An inquiry has been ordered into claims a doctor prescribed banned drugs to 150 sportsmen, including Premier League footballers.
Mark Bonar charged stars thousands of pounds for performance-enhancing drug programmes, according to an investigation by The Sunday Times.
Culture Secretary John Whittingdale has called for an urgent inquiry, saying he was "shocked and deeply concerned".
Part of the inquiry will focus on the taxpayer-funded UK Anti-Doping (UKAD) watchdog, which was apparently given evidence on the matter two years ago but failed to take action.
Dr Bonar was secretly filmed allegedly making a series of disclosures in meetings with undercover reporters from the Sunday newspaper.
John Whittingdale has ordered an inquiry
In the meetings, the doctor claimed his network of "clients" included a cricketer, cyclists and tennis players.
Several Premier League footballers were also among his clients, the doctor told reporters.
He claimed he had treated Arsenal, Chelsea, Leicester City and Birmingham City players - but the clubs have strongly denied the allegations.
And The Sunday Times makes it clear it has no independent evidence that Dr Bonar actually treated the players and only has his word for it.
Since 2010, he claims to have treated more than 150 sports people from the UK and abroad.
Banned substances that were allegedly prescribed included erythropoietin (EPO), steroids and human growth hormone.
London-based Dr Bonar denied the allegations when they were put to him by the newspaper.
He added he had not breached rules laid out by the General Medical Council (GMC).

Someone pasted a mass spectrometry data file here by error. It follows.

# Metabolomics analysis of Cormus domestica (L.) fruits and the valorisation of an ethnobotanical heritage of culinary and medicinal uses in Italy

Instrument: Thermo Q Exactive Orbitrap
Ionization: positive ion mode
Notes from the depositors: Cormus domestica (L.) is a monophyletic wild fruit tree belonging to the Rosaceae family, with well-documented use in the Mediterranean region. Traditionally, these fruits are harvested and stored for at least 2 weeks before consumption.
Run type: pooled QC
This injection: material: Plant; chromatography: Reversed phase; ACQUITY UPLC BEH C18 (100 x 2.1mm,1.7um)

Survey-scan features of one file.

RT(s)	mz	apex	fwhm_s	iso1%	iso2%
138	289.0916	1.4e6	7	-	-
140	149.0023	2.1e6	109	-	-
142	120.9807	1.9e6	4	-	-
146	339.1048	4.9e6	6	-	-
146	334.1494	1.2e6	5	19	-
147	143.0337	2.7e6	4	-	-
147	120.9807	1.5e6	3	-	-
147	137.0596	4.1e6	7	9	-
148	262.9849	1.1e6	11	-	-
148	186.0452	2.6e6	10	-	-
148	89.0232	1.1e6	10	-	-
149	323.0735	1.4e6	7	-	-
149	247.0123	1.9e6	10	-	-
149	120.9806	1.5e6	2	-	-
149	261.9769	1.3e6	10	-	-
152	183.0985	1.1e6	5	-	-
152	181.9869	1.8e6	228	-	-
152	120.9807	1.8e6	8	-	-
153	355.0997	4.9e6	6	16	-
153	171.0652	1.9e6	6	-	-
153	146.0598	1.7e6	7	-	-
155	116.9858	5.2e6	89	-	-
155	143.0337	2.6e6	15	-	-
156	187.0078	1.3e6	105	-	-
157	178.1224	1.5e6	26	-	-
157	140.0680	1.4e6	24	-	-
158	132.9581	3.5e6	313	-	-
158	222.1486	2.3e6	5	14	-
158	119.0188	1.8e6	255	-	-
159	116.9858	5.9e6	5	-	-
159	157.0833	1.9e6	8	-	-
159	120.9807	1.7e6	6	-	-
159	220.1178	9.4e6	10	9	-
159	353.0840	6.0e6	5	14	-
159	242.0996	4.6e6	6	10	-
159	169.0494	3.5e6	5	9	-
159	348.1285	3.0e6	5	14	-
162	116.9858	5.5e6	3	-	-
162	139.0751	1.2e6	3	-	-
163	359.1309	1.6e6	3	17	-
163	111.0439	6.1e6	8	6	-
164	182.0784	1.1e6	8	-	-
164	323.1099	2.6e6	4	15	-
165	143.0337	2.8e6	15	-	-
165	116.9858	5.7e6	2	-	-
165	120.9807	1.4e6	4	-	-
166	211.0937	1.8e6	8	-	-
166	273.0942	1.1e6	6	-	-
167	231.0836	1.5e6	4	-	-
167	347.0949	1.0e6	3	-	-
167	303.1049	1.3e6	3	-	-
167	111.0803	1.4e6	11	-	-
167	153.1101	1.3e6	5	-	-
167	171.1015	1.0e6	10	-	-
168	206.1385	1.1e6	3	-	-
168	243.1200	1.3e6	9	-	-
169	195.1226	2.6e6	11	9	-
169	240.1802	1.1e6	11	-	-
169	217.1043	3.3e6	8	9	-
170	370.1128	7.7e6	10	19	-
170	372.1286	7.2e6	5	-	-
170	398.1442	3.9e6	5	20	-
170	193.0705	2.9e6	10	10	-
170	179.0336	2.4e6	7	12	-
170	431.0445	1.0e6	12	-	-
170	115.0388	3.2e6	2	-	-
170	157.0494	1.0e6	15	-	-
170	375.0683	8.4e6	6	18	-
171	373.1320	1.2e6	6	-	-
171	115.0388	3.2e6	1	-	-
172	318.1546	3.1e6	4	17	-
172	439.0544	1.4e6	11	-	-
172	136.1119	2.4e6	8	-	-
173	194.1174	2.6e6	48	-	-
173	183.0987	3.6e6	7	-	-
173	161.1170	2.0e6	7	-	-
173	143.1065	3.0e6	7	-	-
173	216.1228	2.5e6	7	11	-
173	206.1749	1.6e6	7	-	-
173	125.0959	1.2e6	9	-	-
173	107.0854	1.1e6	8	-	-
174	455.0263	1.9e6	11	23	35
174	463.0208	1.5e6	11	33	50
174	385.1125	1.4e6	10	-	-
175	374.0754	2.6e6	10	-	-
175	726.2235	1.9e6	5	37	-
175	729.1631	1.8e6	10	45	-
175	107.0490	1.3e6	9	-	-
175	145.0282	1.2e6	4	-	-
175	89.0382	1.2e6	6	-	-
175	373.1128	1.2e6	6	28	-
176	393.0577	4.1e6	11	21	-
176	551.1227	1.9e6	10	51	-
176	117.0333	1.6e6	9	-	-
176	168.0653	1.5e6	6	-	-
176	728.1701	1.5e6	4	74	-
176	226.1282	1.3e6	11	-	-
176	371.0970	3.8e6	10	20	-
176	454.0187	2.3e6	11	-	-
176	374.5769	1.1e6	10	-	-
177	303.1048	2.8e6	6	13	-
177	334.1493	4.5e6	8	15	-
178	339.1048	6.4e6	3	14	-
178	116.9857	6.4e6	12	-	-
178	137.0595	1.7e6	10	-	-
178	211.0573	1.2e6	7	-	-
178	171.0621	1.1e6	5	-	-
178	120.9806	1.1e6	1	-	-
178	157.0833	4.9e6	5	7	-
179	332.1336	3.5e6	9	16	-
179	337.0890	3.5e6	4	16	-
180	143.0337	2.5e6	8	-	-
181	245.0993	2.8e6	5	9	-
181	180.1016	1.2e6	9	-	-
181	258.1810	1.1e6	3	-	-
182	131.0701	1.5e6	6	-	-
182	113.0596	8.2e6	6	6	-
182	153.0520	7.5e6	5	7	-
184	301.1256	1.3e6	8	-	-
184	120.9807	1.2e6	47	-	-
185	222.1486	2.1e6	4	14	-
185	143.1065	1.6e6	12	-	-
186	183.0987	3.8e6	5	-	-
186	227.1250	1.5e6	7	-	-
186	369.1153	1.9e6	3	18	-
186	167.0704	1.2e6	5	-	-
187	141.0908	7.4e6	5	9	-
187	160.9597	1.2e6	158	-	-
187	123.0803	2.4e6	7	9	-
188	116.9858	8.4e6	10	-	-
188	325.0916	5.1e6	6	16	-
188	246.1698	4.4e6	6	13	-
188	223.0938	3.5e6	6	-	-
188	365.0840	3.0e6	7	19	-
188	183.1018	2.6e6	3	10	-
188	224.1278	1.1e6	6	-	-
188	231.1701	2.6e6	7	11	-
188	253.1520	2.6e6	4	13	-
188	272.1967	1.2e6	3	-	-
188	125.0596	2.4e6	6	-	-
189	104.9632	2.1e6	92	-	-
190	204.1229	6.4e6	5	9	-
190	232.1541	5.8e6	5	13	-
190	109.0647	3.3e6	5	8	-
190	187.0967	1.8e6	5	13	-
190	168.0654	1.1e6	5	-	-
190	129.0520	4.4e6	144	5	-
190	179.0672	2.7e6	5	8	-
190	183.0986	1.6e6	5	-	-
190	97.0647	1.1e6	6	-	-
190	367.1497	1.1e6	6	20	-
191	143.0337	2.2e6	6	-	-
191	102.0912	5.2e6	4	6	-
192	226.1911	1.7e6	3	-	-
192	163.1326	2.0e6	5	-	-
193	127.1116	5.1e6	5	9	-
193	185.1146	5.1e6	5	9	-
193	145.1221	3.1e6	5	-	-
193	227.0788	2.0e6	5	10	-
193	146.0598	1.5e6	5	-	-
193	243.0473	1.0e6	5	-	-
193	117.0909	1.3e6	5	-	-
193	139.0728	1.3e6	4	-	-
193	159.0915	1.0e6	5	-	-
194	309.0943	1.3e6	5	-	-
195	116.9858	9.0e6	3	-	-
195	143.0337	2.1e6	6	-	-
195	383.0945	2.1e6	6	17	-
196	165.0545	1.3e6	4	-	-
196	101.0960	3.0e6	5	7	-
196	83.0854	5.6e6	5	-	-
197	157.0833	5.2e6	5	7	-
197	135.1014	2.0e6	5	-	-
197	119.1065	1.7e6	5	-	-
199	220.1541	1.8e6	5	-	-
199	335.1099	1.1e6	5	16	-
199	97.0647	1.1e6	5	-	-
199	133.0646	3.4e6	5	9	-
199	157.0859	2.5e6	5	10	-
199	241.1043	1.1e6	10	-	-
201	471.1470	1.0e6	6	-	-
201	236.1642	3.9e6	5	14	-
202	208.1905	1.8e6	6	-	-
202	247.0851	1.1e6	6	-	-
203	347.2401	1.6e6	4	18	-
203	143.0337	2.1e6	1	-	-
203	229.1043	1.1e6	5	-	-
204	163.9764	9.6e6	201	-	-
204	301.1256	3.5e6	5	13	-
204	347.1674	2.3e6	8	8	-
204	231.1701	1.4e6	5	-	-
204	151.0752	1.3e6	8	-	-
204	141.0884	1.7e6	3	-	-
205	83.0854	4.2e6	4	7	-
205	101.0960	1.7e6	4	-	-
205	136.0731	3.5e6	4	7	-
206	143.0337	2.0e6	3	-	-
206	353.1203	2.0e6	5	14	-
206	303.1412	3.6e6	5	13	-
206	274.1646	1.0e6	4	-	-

Mr Whittingdale said: "I have asked for there to be an urgent independent investigation into what action was taken when these allegations were first received and what more needs to be done to ensure that British sport remains clean.
"There is no room for complacency in the fight against doping and the Government is already looking at whether existing legislation in this area goes far enough.
Chief executive of UK Anti-Doping Nicole Sapstead
"If it becomes clear that stronger criminal sanctions are needed then we will not hesitate to act."
UK Anti-Doping said it was "shocked" by the allegations in The Sunday Times and would order an independent review.
Chief executive Nicole Sapstead said UKAD began an investigation into Dr Bonar in 2014 after information supplied by a sportsperson.
The sportsperson went on to supply UKAD with handwritten prescriptions, allegedly issued by Dr Bonar.
But Ms Sapstead said the organisation was unable to act because Dr Bonar was not governed by any sport.
UKAD said the doctor fell outside its jurisdiction and it did not believe there were grounds to refer the case to the GMC.
GMC chief executive Niall Dickson, said: "Dr Bonar does not currently hold a licence and is therefore unable to practise medicine in the UK.
"Any doctor without a licence who continues to carry out the privileged duties of a doctor is committing a serious breach of our guidance, and potentially a criminal offence.